12 Titles that Make the Perfect Holiday Gift for Occasional Climate Readers
Find the perfect climate book for everyone in your life.
by Michael Svoboda
December 9, 2022
For this year’s holidays, Yale Climate Connections has created two bookshelves: one for occasional climate readers and the other for climate activists and academics.
How do the titles in the two lists differ from each other? Included in this first list are new examples of long-standing popular genres: nature and natural history, history, current events, financial advice, and fiction. Climate change is not always the central focus, and the writing is generally easier to read. By contrast, most of the titles in the second list are published by university presses, written in more academic prose, and focused on specific aspects of climate change. Not everyone’s cup of tea.
But anyone might enjoy Paul Smith’s beautifully illustrated book on trees, novelist Annie Proulx’s personalized natural history of wetlands, or filmmaker Priyanka Kumar’s memoir about the birds in her life.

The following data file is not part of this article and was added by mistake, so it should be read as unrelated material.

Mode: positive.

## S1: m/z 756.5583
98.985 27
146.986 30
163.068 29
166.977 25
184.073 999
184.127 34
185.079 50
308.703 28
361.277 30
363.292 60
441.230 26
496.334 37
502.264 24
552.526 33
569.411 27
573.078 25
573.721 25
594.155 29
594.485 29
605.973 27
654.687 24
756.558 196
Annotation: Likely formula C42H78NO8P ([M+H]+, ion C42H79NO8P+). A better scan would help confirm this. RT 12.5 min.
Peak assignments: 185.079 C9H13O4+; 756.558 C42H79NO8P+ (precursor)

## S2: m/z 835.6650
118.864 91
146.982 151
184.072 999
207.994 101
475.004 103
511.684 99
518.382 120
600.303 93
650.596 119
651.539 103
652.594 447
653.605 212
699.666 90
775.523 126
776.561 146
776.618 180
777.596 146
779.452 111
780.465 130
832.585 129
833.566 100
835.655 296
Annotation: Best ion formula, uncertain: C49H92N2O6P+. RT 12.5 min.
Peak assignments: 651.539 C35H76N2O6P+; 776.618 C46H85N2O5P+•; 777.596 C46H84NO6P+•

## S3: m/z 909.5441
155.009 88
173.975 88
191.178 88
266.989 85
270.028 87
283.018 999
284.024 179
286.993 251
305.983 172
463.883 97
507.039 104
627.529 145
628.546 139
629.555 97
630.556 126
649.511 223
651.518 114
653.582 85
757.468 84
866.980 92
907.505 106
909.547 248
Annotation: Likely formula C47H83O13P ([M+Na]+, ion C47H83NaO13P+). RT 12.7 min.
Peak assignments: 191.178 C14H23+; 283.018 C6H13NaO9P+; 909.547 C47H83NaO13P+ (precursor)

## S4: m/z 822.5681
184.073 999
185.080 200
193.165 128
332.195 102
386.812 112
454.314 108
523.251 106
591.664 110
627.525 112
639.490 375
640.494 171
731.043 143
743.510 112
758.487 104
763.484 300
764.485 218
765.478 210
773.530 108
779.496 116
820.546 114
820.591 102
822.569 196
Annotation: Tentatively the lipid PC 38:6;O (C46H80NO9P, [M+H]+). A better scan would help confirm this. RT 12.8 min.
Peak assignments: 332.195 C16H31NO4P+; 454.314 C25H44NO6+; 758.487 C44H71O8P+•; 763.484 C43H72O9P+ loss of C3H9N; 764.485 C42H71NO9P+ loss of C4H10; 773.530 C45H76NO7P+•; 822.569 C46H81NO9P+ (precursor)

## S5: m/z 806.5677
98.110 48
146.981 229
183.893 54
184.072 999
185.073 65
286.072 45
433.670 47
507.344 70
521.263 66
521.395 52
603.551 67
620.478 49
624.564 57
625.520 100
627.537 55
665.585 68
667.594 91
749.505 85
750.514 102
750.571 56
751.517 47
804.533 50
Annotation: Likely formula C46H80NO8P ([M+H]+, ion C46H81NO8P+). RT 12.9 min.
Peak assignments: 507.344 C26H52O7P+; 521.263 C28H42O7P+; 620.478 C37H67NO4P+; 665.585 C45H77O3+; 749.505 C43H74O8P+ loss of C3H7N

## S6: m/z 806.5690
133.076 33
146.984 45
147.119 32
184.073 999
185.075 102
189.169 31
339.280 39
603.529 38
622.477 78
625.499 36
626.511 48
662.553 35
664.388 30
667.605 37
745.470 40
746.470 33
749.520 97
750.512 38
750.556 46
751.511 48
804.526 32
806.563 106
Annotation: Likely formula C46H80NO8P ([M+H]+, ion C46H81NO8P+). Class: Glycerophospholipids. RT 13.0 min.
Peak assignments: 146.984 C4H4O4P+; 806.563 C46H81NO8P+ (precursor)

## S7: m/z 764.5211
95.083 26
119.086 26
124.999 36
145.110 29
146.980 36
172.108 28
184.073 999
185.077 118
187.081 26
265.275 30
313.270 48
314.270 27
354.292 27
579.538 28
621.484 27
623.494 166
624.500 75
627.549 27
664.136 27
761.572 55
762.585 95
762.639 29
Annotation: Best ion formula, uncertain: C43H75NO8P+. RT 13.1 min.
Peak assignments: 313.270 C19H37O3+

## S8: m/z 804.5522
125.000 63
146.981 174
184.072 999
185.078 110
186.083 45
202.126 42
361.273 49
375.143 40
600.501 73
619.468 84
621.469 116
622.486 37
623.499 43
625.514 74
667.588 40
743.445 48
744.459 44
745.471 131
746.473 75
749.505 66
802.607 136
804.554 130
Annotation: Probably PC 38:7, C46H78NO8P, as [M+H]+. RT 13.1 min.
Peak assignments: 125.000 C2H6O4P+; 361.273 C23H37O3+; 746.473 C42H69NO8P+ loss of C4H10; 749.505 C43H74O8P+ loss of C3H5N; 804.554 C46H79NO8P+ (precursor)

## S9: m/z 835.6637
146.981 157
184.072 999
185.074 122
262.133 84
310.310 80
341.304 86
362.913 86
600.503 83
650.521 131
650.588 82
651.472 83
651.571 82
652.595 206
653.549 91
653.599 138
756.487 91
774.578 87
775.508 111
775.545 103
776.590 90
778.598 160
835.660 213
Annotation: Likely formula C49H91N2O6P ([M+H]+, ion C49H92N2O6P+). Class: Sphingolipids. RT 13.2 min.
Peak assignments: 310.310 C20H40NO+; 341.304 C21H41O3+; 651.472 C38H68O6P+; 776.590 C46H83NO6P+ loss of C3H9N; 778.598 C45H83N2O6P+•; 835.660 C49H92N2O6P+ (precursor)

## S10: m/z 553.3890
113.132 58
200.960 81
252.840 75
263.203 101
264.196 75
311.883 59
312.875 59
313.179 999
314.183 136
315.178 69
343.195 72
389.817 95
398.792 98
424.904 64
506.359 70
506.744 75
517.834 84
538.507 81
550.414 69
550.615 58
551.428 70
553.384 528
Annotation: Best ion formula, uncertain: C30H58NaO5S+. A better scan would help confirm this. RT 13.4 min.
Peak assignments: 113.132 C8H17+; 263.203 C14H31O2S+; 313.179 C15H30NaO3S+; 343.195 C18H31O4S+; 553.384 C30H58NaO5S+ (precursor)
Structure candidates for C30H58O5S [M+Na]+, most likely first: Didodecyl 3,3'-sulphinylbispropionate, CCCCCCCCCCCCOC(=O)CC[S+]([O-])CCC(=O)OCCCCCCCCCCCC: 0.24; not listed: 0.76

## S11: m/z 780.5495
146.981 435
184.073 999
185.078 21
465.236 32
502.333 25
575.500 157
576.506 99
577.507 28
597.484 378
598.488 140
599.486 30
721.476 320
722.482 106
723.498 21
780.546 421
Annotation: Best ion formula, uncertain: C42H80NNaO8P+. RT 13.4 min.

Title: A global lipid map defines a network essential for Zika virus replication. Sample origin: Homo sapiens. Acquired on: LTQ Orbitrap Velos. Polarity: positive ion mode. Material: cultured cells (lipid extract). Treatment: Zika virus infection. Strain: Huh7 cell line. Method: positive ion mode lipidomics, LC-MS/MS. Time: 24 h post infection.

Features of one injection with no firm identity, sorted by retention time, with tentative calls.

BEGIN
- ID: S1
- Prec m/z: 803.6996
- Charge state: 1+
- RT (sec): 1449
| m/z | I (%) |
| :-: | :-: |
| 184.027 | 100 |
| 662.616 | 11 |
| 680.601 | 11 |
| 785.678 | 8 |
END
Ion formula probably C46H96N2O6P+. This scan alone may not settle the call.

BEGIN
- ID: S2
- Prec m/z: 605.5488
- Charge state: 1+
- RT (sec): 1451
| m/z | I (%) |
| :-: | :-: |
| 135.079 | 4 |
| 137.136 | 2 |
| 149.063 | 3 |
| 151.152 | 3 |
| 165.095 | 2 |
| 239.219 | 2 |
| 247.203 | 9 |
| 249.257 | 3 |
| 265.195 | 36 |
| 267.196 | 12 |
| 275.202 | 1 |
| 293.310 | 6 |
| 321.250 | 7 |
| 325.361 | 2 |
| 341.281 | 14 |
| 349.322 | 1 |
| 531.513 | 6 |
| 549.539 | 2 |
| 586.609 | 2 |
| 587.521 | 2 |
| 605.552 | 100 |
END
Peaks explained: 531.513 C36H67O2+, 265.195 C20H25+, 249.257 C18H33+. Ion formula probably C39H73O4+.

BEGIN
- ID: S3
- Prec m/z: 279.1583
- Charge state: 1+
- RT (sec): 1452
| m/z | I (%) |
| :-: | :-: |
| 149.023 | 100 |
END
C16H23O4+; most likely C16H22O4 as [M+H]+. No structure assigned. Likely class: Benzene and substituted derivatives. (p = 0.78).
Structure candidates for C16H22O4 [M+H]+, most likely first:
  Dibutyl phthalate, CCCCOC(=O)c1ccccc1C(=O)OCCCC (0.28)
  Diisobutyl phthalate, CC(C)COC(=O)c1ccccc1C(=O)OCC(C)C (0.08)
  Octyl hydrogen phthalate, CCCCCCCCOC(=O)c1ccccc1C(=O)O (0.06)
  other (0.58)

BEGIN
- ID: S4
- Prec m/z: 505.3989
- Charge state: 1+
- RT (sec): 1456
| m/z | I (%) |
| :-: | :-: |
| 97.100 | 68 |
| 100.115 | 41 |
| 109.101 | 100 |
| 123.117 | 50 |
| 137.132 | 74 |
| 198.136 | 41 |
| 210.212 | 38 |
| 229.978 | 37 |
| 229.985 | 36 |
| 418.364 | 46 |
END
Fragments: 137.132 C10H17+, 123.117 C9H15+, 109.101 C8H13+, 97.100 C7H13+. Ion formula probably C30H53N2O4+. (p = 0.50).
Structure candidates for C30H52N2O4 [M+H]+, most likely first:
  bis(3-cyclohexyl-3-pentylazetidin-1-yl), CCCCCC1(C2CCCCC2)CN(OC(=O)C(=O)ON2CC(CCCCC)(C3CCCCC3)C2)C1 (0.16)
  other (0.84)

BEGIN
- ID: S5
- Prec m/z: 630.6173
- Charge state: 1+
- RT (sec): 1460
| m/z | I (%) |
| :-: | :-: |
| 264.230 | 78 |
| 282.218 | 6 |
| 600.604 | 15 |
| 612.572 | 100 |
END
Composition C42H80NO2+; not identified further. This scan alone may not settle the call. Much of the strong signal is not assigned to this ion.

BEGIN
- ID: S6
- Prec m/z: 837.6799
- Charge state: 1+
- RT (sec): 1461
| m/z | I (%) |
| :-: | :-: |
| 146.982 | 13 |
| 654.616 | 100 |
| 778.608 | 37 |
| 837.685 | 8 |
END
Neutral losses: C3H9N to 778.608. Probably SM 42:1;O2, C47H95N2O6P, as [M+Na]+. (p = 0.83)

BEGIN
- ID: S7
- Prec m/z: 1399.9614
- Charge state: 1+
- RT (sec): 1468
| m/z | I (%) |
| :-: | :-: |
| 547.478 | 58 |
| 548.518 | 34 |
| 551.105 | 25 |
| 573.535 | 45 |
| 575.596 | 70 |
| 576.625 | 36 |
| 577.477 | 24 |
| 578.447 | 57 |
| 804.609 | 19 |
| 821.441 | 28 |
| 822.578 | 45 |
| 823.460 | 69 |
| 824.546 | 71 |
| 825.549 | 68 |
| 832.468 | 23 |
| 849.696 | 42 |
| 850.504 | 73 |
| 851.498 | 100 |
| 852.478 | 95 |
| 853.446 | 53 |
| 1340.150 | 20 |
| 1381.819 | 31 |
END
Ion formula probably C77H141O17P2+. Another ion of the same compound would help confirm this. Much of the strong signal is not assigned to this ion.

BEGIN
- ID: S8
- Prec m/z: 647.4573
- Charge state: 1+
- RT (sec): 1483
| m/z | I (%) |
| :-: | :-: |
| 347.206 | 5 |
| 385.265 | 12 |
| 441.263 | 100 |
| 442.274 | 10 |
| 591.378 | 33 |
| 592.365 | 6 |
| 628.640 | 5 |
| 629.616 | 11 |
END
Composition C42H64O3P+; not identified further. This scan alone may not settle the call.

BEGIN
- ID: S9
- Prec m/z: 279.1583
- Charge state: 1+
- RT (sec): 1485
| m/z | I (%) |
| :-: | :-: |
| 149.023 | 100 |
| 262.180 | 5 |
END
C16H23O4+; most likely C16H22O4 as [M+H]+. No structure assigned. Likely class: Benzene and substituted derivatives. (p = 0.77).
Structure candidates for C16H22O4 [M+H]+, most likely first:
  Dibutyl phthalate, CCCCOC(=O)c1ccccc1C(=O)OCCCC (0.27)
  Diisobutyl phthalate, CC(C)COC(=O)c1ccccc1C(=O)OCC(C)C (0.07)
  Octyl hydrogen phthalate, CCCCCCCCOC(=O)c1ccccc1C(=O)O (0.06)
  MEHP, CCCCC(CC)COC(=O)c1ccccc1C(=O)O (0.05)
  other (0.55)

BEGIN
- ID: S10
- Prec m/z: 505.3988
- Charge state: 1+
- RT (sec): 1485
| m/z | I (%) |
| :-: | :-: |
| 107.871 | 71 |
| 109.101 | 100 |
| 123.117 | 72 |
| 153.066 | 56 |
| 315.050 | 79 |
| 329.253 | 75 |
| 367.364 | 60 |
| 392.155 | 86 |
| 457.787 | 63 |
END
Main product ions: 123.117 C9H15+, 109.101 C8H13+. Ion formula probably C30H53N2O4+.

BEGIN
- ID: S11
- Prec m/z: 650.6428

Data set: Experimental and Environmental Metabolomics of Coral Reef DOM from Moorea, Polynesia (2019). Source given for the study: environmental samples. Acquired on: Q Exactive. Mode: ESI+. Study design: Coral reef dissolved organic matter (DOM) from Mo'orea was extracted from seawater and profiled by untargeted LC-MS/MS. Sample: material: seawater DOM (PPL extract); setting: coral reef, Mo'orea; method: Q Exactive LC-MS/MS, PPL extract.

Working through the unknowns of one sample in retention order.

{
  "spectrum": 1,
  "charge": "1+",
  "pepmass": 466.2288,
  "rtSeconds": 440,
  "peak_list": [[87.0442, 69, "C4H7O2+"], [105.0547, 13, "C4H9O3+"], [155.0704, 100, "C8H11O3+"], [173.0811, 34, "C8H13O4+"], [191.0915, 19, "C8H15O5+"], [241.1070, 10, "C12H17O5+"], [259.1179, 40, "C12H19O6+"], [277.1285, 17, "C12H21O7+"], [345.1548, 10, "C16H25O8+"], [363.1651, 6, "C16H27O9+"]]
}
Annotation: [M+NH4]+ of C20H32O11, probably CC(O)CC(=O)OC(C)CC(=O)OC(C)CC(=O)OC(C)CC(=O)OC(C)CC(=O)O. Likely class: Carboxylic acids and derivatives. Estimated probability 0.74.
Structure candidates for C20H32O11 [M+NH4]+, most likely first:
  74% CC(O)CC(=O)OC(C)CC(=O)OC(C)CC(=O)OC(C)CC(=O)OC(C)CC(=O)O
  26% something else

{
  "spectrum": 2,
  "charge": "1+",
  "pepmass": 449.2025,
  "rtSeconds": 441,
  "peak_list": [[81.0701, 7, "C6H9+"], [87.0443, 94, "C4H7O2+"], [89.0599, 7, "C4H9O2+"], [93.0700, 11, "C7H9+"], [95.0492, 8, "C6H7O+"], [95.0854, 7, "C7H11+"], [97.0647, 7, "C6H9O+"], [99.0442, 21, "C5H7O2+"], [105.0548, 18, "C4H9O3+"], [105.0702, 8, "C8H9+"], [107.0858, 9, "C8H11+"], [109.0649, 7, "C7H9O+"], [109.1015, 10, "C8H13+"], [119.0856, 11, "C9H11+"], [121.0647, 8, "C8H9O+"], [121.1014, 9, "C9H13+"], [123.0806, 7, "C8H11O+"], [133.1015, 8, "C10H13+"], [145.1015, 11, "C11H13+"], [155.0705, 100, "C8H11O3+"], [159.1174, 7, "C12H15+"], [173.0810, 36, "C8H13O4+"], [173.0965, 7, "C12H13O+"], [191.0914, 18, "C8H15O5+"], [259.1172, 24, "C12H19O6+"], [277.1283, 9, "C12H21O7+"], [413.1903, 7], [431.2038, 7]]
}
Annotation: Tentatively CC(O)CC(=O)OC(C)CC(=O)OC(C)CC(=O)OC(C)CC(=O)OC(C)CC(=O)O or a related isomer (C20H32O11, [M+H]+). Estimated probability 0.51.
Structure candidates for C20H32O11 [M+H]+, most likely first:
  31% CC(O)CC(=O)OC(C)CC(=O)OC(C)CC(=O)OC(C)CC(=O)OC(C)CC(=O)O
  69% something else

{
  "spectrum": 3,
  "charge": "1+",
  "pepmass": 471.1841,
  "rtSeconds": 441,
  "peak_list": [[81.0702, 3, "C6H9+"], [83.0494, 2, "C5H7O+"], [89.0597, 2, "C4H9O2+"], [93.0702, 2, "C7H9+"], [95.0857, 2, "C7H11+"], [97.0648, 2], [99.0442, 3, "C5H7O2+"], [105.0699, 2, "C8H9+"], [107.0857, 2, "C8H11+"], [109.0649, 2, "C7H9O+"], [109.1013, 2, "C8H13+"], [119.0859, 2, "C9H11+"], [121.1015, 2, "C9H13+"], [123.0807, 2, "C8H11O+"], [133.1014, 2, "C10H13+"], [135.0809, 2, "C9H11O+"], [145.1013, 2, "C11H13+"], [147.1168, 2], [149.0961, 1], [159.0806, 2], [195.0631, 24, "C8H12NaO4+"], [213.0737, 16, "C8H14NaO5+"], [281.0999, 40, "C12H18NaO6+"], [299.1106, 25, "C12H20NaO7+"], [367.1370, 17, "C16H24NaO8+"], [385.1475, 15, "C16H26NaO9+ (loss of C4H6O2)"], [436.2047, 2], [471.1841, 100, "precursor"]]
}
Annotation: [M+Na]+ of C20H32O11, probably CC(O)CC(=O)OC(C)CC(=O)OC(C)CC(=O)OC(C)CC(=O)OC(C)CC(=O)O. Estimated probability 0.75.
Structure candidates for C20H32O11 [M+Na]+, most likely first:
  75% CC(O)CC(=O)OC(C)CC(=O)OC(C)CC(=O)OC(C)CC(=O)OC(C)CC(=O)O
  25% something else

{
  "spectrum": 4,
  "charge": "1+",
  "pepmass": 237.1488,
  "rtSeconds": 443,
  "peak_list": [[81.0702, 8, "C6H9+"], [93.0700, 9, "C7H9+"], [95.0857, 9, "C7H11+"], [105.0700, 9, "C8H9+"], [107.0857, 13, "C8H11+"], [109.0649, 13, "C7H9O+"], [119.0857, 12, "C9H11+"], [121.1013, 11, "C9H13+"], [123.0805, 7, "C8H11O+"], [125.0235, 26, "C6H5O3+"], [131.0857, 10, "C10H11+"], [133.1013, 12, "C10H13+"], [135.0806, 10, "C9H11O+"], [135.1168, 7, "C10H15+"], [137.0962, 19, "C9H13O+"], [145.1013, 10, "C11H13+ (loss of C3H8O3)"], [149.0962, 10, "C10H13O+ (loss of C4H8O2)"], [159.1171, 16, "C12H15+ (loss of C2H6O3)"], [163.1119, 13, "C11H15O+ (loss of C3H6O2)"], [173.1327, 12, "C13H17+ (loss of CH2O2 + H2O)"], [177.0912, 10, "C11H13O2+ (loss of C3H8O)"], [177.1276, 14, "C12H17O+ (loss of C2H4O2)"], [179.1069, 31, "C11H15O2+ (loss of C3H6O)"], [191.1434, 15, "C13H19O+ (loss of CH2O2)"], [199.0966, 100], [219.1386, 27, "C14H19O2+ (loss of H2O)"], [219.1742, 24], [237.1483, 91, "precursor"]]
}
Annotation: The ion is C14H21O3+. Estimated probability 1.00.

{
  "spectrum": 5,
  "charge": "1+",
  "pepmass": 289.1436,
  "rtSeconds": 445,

Douglas Brinkley’s magisterial account (over 850 pages) of the environmental movement will impress readers of history, while the works by climate and energy expert Hal Harvey and former journalist Justin Gillis (The Big Fix) or British author and climate activist George Monbiot (Regenesis) will captivate readers who follow climate change through the news.
For readers with a financial bent, there’s Bruce Usher’s guide to “investing in the era of climate change” and Gallup CEO Jon Clifton’s analysis of what global polling data reveal about the interconnections between the environment, economics, and human happiness and well-being.
Finally, the four fictional titles offer gift-givers a choice of genres: experimental, suspense, young adult disaster tale, and action-thriller.
In short, something for every reader in one’s life.
As with all of Yale Climate Connection’s monthly bookshelves, the descriptions of the titles are adapted from copy provided by the publishers.
The above article was first published by Yale Climate Connections, an initiative of the Yale Center for Climate Communication.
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